As Women’s Equality Day approaches, it makes me cringe to think of how the female empowerment movement will be co-opted to create Hallmark-like phrases such as “ShEO” or “girl boss.” I’m bothered by the pink postcards I’m going to get in the mail. I grimace at the #YouGoGirl trends I’ll see on Twitter, or the companies that will tell me that in honor of women’s equality, they’re going to give me 10% off a mani-pedi so I can join the #SelfCare revolution. Most of all, I will seethe at the small ways marketers will minimize and not address real world problems women face every day, and how bad PR plays into it all.
What makes this such a bitter pill to swallow is that PR and marketing are the two fields women “excel” in the first place. According to Quartz, “Depending on who you ask, women hold anywhere from 61% to 85% of all PR jobs, and 59% of all PR managers are female. And yet, according to the 2014 World PR Report, only 30% of all global PR agencies are run by women.” So, even in fields dominated by women, women are not in leadership positions.
This isn’t the case at SutherlandGold, my PR agency, where I head content strategy, and our CEO, President, and Vice President are all women. As someone who has worked in journalism and content for the last ten years, it’s also the first time I’ve ever worked in an environment that rewards women speaking their mind and promotes based on performance, not politics. I am naturally an assertive person, who wants to get to the meat of a story— without the fluff. But for years, I’ve had to couch my contributions in language that appears unintimidating. “I was wondering if…” “Do you think…” “Is it a good idea if….” These qualifiers and manifestations of internalized doubt still creep into my speech because I’ve been conditioned to expect people to look at me first, underestimate me second, and listen to me third.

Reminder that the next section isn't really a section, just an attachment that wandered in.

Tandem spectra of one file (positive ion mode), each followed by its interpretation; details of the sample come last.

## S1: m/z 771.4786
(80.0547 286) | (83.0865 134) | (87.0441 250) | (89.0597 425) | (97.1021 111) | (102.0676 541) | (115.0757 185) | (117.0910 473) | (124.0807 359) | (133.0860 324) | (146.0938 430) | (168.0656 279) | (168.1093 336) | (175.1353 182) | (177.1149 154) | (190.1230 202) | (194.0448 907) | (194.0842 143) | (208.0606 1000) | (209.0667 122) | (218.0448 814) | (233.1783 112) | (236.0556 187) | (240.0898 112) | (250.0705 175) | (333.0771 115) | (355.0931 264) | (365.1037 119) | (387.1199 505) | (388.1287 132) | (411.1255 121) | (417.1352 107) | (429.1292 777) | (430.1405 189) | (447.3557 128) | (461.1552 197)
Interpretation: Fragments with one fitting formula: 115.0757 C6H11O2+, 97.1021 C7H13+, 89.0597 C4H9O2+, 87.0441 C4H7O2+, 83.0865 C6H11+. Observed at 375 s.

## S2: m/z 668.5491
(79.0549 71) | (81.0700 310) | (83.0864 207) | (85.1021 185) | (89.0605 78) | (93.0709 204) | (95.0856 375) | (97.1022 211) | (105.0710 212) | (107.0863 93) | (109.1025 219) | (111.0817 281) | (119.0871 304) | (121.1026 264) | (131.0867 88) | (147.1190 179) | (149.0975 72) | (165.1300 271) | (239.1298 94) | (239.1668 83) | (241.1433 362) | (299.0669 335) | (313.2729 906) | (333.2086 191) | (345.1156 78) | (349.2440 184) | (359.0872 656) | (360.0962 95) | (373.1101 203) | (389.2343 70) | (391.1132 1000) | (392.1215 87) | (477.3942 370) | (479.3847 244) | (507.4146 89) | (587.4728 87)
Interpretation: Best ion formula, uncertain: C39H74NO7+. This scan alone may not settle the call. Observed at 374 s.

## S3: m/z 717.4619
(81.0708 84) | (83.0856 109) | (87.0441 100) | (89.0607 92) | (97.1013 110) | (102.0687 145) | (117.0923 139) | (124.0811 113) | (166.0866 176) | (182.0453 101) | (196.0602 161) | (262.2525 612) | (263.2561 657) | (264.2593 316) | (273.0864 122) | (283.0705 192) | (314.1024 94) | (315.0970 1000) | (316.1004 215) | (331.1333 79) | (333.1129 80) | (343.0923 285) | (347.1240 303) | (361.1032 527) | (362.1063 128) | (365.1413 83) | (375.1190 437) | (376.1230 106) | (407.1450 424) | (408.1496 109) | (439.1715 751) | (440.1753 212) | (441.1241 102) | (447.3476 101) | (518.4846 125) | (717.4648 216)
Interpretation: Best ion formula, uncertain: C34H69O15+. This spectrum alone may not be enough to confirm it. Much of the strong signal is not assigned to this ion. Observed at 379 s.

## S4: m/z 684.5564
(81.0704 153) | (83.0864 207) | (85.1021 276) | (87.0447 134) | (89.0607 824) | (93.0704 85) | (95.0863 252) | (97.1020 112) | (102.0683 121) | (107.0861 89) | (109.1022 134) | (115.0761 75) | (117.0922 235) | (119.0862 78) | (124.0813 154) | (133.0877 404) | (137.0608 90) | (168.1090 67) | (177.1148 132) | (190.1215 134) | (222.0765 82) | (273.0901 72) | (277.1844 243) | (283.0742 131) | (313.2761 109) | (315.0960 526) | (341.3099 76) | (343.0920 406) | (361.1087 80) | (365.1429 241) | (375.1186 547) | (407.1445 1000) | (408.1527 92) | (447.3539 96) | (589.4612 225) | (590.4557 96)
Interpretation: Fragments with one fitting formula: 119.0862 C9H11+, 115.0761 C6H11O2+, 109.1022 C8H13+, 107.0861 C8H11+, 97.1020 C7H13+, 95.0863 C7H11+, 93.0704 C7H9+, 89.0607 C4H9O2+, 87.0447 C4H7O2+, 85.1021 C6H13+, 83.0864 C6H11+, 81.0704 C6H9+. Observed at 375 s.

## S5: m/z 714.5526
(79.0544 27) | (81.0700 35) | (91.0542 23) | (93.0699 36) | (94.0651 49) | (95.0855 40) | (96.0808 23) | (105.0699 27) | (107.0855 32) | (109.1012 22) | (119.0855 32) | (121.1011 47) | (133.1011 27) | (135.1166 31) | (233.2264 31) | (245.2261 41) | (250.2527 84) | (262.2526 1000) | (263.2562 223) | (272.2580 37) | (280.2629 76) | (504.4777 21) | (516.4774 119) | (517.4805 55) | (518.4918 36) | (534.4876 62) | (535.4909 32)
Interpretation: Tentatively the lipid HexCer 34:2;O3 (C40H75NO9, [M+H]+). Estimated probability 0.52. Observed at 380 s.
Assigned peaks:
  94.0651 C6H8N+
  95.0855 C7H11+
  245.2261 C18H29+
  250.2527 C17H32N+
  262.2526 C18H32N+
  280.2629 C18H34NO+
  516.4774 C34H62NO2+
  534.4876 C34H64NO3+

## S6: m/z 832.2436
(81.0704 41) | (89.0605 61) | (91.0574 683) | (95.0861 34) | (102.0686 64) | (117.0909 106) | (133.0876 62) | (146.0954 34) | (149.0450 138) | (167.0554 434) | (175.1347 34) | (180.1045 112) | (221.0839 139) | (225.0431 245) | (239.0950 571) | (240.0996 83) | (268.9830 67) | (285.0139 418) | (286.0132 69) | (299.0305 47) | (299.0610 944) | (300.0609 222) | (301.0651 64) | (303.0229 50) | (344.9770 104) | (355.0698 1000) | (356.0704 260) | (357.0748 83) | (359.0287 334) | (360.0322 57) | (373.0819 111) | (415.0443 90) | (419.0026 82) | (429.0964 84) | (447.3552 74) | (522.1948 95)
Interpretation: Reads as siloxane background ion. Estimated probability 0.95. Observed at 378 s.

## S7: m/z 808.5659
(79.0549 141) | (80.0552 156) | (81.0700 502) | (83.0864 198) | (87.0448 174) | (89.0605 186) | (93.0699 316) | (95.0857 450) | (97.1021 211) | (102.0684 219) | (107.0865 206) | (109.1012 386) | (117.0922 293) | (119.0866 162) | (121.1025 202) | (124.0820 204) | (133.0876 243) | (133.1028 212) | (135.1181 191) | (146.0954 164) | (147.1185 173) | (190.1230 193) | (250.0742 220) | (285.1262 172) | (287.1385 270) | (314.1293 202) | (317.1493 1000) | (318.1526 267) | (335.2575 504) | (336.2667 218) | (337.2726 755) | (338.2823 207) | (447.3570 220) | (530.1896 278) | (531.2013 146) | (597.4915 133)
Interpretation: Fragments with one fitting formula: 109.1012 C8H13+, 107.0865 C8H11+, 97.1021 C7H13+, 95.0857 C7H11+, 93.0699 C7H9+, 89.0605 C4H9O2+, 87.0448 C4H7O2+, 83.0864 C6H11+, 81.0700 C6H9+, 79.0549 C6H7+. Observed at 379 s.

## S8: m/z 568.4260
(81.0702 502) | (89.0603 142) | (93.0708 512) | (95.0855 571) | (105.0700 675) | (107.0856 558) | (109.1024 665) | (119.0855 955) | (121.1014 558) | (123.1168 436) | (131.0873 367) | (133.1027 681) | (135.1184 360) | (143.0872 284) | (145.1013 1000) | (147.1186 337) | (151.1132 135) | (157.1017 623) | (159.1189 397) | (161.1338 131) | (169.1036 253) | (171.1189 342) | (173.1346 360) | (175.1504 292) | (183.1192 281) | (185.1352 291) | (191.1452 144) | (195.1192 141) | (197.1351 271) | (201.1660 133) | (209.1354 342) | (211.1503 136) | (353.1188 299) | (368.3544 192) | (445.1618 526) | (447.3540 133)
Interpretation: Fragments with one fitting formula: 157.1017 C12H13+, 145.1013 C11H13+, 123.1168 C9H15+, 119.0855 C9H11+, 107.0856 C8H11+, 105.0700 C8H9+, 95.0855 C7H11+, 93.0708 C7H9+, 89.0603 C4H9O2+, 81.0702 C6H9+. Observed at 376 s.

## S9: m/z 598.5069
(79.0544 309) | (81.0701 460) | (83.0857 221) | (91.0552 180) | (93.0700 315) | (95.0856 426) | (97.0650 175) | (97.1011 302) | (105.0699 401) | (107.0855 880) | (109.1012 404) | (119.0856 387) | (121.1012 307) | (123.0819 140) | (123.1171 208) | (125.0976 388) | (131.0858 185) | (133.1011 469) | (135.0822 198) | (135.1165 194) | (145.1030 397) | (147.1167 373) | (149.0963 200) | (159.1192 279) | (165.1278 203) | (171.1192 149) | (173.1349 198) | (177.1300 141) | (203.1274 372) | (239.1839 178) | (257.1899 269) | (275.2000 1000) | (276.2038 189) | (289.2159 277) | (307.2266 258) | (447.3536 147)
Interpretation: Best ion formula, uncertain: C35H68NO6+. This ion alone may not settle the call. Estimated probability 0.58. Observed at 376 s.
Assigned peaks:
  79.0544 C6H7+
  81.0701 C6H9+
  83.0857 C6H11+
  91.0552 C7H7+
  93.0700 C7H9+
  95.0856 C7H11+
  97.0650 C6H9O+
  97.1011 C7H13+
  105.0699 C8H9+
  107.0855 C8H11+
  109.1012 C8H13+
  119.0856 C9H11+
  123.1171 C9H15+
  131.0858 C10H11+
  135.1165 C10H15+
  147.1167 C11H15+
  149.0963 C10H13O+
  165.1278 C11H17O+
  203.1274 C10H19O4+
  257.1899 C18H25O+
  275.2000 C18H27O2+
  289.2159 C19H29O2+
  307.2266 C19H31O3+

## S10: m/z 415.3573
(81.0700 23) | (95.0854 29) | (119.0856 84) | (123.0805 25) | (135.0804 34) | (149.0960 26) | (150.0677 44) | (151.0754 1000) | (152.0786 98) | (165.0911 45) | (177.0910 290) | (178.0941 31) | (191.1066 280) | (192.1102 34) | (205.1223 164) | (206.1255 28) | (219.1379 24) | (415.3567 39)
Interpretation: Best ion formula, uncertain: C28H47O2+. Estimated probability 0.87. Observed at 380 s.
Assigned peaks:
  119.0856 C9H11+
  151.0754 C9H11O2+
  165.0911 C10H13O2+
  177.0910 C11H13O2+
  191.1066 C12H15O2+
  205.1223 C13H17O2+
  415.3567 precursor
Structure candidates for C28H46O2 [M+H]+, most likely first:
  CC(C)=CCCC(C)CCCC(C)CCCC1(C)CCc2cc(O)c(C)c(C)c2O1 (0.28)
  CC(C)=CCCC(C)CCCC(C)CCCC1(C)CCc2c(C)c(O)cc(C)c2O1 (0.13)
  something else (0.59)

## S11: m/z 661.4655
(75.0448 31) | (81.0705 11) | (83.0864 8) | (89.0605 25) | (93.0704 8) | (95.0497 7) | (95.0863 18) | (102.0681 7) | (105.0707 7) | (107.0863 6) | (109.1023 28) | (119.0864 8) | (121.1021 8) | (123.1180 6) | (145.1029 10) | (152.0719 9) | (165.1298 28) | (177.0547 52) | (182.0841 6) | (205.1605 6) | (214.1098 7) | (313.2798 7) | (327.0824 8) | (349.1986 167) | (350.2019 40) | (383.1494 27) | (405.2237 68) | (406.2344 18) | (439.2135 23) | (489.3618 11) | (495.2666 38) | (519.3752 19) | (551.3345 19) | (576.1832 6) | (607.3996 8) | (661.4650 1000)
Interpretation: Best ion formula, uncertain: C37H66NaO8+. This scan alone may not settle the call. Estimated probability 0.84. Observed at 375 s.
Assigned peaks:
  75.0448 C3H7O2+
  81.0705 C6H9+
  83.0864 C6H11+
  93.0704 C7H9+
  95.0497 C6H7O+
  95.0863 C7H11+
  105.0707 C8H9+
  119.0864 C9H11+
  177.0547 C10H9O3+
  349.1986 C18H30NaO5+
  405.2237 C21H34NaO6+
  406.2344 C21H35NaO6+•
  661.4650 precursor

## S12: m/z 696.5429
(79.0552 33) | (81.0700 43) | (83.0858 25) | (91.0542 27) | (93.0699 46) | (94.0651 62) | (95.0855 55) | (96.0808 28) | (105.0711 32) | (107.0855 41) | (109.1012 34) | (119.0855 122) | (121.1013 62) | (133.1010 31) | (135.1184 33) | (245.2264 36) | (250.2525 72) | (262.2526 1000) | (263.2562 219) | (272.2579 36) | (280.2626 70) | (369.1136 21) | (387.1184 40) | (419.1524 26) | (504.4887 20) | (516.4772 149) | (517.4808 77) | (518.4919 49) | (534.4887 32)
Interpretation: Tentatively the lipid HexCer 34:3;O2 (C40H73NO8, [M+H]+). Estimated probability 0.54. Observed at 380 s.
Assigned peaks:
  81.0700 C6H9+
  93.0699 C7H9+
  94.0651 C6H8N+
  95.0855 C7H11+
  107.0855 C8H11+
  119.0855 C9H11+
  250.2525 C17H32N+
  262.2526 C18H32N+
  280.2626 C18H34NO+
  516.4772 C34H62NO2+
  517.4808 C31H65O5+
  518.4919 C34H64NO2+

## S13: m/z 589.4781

Language determines reality and shapes actions. Sure, you can shrug at ShEO, because if you don’t identify with it, you don’t have to pay attention to it. But the way that the #girlboss phenomenon works against women, and contributes to how they are not recognized for their contributions, is glaringly apparent at the workplace. Women make up only 25% of senior leadership positions, 87% of young women have faced sexual harassment, and women experience 34-47% less internal promotion rates than men. Whether or not you don’t pay attention to these numbers doesn’t make them exist any less.
So for Women’s Equality Day, save the condescending slogans (for never). Instead, use your words to inspire change. I want to know your company’s plan of action to diversify your workplace and enact equal representation. I want to see you donate a percentage of your profits to helping women gain access to education, healthcare, or career advancement; I want to see you mentor women within your organization; and I want to see you advocating for women to say what they think, and shed the veneer of gloss they’ve been forced to apply to themselves in order to be heard.
But most of all, I want you to stop patronizing me.